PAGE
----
November 11, 1944

Armistice Day, but a mockery a now. There was heavy fog which cleared suddenly and revealed glorious blue sky with soft clouds, golden sun, air as heady as wine, the mountains unmoved by all the beating of elements—etched sharp and clear in blue line against the sky, terraces washed clean showing green sprouts still growing, the ridges lovely in gray and purple shadow contrast, clouds drifting lazily in a middle strata. There is a roar like the sea from the river far down in the valley with all the draining brooks pouring into it. We hear the children outdoors again, twittering like birds rejoicing in the passing storm. People stream out all over camp, meeting as though separated lor two weeks, with broad smiles, ready to face hunger,
shortage, anything, after the terrors and darkness of nature. We walk about to see the damage, chiefly at Baby House where the rafters are lashed down with heavy rope, the center beam broken like a match box. The laundry shed next to Baby House lies in a pile of twisted tin and broken beams, far from its moorings.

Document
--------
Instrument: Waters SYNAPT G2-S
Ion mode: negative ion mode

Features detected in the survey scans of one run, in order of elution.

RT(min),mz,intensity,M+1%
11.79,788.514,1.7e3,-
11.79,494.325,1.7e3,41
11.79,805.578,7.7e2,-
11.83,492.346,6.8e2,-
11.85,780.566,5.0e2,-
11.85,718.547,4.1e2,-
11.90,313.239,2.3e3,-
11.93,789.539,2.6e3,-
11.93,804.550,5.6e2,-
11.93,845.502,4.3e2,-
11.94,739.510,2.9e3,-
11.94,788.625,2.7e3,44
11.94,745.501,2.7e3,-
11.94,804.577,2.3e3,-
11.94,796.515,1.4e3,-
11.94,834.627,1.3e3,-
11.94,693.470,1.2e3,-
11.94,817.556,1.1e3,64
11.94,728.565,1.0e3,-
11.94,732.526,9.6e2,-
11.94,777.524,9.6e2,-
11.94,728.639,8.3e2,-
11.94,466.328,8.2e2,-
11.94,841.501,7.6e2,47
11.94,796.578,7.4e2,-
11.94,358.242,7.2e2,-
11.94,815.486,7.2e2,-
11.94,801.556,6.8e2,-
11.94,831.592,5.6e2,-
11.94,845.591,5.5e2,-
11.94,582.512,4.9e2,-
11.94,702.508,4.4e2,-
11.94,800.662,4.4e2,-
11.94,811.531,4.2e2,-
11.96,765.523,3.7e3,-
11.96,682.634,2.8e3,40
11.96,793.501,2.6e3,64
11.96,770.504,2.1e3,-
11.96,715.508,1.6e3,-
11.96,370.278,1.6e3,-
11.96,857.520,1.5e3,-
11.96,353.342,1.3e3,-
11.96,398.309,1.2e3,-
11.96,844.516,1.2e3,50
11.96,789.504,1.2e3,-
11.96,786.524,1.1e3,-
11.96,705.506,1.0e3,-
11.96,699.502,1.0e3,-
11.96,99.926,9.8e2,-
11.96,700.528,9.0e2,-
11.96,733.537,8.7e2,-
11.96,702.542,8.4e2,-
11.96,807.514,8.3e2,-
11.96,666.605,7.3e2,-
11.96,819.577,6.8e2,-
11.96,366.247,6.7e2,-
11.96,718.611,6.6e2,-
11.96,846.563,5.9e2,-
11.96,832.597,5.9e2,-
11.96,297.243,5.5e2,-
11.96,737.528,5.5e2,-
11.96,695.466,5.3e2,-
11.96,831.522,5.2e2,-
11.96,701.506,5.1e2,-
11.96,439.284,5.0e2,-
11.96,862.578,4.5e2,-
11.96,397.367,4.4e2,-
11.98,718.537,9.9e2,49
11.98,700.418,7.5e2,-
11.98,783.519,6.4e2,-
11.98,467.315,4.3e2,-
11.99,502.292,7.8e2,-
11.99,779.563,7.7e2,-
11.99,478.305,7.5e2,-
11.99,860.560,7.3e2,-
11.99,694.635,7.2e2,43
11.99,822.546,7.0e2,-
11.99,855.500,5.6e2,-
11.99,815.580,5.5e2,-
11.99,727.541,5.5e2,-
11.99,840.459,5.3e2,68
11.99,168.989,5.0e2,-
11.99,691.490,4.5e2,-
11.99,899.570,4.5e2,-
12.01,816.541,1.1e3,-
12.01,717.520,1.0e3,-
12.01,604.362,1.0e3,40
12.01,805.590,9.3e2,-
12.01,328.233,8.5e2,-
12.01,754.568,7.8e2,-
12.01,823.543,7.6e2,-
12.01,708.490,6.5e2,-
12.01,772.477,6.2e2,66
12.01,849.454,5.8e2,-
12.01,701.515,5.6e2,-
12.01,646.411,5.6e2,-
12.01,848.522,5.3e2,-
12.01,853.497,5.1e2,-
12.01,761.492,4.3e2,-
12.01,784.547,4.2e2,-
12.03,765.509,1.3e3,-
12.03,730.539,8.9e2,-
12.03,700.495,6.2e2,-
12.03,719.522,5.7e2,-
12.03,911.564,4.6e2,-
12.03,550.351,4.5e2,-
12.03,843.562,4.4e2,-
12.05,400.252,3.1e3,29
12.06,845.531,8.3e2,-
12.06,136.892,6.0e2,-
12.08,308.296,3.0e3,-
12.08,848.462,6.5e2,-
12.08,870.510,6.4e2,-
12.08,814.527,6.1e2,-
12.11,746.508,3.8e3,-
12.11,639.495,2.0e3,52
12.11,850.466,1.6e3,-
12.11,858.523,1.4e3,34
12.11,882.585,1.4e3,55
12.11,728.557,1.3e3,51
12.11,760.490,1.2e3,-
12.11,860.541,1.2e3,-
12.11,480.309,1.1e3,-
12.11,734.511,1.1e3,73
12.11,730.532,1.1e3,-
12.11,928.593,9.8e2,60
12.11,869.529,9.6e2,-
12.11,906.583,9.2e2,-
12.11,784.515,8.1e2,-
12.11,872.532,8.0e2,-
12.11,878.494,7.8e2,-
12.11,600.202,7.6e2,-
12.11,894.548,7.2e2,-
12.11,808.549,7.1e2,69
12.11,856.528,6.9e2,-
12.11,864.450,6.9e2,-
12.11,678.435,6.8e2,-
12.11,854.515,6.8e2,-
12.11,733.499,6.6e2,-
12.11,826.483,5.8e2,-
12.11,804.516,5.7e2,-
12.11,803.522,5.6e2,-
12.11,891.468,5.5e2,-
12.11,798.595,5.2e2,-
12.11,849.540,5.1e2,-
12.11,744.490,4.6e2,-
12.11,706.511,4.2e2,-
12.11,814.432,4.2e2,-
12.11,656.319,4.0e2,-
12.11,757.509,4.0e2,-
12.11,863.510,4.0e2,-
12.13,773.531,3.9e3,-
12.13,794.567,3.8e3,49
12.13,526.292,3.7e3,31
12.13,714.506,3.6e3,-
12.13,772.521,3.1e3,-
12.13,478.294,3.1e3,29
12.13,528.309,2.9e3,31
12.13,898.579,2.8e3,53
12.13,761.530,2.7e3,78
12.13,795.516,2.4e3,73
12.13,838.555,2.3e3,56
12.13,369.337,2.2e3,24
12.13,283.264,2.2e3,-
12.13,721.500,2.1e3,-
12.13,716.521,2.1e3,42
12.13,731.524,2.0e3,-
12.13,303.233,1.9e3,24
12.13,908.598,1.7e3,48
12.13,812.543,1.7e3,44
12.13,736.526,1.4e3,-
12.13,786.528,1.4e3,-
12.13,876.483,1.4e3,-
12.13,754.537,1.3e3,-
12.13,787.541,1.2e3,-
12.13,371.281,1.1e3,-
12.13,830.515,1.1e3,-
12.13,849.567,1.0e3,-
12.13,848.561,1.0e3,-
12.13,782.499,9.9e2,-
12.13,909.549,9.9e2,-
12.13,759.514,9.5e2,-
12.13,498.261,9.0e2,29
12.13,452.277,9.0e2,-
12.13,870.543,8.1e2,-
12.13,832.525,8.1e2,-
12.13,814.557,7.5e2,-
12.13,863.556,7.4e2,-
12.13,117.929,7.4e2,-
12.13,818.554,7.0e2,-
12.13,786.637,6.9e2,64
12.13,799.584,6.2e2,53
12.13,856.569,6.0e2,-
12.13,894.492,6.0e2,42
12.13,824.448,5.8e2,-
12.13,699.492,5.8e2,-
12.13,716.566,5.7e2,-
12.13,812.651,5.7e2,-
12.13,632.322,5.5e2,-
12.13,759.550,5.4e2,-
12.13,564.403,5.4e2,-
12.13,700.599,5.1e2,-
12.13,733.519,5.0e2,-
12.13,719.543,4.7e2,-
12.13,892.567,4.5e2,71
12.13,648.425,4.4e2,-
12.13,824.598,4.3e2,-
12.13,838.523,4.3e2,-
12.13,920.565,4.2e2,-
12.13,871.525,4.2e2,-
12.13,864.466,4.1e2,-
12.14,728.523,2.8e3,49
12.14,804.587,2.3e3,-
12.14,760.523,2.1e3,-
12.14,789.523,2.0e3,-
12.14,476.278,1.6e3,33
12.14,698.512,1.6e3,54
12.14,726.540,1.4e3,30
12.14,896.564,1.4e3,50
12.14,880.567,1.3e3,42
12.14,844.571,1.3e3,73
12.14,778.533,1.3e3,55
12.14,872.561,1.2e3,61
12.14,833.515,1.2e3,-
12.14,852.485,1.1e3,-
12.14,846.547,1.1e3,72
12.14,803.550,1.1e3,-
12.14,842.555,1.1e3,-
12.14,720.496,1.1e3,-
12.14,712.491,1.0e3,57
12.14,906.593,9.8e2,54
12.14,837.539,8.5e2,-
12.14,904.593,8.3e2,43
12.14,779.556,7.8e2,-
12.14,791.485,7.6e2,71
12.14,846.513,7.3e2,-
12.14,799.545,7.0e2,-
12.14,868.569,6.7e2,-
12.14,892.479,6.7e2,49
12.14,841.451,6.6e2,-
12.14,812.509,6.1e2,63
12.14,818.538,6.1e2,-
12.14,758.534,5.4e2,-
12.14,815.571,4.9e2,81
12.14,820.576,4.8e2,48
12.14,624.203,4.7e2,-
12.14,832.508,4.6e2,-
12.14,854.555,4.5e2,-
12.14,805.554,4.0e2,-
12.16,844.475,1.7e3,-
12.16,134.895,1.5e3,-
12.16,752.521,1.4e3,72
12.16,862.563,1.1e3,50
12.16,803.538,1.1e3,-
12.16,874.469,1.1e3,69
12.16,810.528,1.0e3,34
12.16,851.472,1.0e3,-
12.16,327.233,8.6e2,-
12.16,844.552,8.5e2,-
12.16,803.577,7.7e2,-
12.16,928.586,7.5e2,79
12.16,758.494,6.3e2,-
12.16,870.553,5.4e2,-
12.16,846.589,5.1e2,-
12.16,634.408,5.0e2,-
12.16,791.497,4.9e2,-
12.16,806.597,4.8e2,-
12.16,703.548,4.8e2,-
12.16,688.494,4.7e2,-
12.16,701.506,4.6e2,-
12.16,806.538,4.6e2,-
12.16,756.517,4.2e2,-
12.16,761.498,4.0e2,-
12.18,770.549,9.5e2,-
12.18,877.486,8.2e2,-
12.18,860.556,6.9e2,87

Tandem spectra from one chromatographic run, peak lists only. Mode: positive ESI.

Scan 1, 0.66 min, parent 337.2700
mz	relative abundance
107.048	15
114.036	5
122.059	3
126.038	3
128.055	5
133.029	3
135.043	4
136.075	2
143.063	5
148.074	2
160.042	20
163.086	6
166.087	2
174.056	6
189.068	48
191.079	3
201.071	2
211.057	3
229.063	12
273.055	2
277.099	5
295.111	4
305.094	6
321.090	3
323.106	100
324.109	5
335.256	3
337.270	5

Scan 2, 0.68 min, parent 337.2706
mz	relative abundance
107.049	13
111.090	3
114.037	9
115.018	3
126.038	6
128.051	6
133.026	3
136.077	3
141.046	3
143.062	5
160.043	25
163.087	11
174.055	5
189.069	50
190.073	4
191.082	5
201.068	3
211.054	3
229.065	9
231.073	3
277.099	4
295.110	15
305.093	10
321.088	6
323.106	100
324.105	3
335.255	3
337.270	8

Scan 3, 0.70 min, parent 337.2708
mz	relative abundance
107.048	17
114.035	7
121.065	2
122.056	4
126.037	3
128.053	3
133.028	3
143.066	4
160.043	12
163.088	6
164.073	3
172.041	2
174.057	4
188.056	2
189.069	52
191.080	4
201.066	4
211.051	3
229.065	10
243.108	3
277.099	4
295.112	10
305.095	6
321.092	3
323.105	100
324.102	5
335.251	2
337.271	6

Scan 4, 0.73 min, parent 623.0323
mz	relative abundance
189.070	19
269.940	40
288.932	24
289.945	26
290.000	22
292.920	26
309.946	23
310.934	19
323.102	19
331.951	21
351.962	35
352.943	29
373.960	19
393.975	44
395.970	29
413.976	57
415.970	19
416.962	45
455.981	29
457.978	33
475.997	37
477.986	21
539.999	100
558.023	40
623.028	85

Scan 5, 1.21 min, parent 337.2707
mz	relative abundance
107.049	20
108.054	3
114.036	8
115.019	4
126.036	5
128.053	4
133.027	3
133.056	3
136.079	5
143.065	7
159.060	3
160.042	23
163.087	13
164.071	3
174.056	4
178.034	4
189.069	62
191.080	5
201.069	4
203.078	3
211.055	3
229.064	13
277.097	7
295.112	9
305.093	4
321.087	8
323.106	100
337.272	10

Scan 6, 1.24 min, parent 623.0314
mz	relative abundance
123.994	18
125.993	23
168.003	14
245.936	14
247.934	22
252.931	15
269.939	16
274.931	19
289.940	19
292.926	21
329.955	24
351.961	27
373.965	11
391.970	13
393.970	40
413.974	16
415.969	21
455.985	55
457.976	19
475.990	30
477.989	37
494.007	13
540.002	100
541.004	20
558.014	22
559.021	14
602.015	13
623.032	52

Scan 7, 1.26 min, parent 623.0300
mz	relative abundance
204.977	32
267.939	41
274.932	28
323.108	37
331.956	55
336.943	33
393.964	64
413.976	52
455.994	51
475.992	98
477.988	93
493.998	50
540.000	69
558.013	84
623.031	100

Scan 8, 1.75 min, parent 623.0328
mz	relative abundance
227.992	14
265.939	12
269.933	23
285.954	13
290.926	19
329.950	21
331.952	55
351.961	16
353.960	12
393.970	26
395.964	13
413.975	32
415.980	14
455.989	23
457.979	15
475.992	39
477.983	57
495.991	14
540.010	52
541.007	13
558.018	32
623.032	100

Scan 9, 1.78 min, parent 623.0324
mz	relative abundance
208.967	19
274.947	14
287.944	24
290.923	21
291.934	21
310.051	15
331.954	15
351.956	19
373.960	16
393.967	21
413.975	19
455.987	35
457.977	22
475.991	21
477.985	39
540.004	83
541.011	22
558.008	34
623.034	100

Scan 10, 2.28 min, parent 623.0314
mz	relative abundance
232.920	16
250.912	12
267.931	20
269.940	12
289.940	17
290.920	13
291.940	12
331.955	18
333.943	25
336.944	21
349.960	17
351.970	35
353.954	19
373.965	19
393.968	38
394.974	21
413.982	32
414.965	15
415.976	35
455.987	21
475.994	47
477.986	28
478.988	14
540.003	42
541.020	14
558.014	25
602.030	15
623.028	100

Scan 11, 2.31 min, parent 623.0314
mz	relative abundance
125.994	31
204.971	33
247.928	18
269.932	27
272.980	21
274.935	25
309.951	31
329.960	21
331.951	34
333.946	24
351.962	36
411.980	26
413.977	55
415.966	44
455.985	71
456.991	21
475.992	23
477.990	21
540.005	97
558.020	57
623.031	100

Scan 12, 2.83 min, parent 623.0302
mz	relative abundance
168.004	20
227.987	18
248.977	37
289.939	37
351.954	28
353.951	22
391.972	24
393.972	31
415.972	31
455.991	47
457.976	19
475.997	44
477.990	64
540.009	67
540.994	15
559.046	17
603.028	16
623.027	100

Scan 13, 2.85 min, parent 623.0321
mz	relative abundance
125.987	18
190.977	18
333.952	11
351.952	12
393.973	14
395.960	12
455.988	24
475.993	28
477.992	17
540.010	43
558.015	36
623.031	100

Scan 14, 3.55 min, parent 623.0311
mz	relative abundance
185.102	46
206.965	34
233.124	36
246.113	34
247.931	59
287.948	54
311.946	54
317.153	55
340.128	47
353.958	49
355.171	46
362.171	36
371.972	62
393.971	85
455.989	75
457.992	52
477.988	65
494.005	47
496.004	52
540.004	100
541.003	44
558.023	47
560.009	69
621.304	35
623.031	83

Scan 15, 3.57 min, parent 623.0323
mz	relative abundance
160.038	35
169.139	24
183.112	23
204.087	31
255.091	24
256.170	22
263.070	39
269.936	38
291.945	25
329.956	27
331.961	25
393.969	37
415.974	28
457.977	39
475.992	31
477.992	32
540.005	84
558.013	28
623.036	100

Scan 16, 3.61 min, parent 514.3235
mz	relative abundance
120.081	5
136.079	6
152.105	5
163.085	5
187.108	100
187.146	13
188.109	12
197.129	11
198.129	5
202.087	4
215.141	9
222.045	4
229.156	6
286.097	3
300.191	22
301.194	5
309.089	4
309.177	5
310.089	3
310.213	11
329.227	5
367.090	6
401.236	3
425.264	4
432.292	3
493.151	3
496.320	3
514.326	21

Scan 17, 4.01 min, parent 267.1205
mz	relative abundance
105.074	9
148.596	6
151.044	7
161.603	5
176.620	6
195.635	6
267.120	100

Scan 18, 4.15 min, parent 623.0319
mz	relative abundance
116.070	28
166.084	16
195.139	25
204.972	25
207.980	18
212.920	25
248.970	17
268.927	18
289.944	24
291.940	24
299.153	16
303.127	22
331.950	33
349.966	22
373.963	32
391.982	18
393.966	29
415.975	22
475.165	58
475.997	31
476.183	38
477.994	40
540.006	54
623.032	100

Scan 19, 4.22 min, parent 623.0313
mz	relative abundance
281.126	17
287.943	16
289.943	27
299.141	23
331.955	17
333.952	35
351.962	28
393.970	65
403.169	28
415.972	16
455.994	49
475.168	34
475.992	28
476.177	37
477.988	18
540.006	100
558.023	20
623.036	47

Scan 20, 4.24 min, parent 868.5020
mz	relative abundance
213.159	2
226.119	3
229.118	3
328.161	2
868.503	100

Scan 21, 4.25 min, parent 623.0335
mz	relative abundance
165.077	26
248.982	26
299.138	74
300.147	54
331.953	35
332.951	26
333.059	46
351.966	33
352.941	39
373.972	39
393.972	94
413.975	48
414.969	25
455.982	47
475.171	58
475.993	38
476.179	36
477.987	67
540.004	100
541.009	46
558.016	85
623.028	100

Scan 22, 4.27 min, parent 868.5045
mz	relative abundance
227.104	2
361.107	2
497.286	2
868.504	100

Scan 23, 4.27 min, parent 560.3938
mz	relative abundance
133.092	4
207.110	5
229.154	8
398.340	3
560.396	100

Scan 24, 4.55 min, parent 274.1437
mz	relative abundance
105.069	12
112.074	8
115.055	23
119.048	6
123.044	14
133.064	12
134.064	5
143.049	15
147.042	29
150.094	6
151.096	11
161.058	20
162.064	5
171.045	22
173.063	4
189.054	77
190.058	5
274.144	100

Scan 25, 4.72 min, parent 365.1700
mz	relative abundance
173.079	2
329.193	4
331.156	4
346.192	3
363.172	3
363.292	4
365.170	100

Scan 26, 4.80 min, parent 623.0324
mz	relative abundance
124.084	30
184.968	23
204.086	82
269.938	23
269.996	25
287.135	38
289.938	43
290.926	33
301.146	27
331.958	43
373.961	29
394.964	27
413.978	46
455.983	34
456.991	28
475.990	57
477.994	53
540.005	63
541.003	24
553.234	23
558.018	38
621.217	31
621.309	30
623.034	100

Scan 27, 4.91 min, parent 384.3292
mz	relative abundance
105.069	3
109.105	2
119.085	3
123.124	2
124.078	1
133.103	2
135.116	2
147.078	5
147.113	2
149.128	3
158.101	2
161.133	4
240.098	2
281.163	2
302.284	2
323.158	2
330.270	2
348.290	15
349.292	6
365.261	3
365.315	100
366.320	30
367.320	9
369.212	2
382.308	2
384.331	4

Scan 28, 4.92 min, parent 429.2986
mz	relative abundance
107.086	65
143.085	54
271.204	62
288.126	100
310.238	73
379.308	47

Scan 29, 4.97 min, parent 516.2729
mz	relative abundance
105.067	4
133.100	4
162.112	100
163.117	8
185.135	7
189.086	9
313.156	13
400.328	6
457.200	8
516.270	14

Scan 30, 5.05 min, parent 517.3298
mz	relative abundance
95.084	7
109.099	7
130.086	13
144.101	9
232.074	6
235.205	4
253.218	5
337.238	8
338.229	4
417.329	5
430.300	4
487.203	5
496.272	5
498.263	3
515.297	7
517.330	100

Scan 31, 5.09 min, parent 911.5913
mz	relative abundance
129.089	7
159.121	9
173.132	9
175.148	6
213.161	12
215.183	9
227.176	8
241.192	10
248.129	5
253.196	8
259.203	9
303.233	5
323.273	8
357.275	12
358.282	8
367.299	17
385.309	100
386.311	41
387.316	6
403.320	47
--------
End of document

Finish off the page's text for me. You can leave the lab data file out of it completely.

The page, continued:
The storm is over, and the luxuriousness of stillness, the joy of quiet, the beauty of peace permeates us. We comprehend Yamato’s yearning for Serenity! Mattresses, bed quilts, thick down-puffs, clothes of all sorts hang dripping from wire and bamboo lines.

If I have learned nothing else, | have learned to stand alone in here as well as to stand in a multitude. Now more than ever, it seems to me not individuals who are at fault but Society, the training and attitude in which the whole population is reared.

Jerry came down in the evening and we had a quiet talk, nearer than for some days because he did not try to conceal anything or treat me as ill.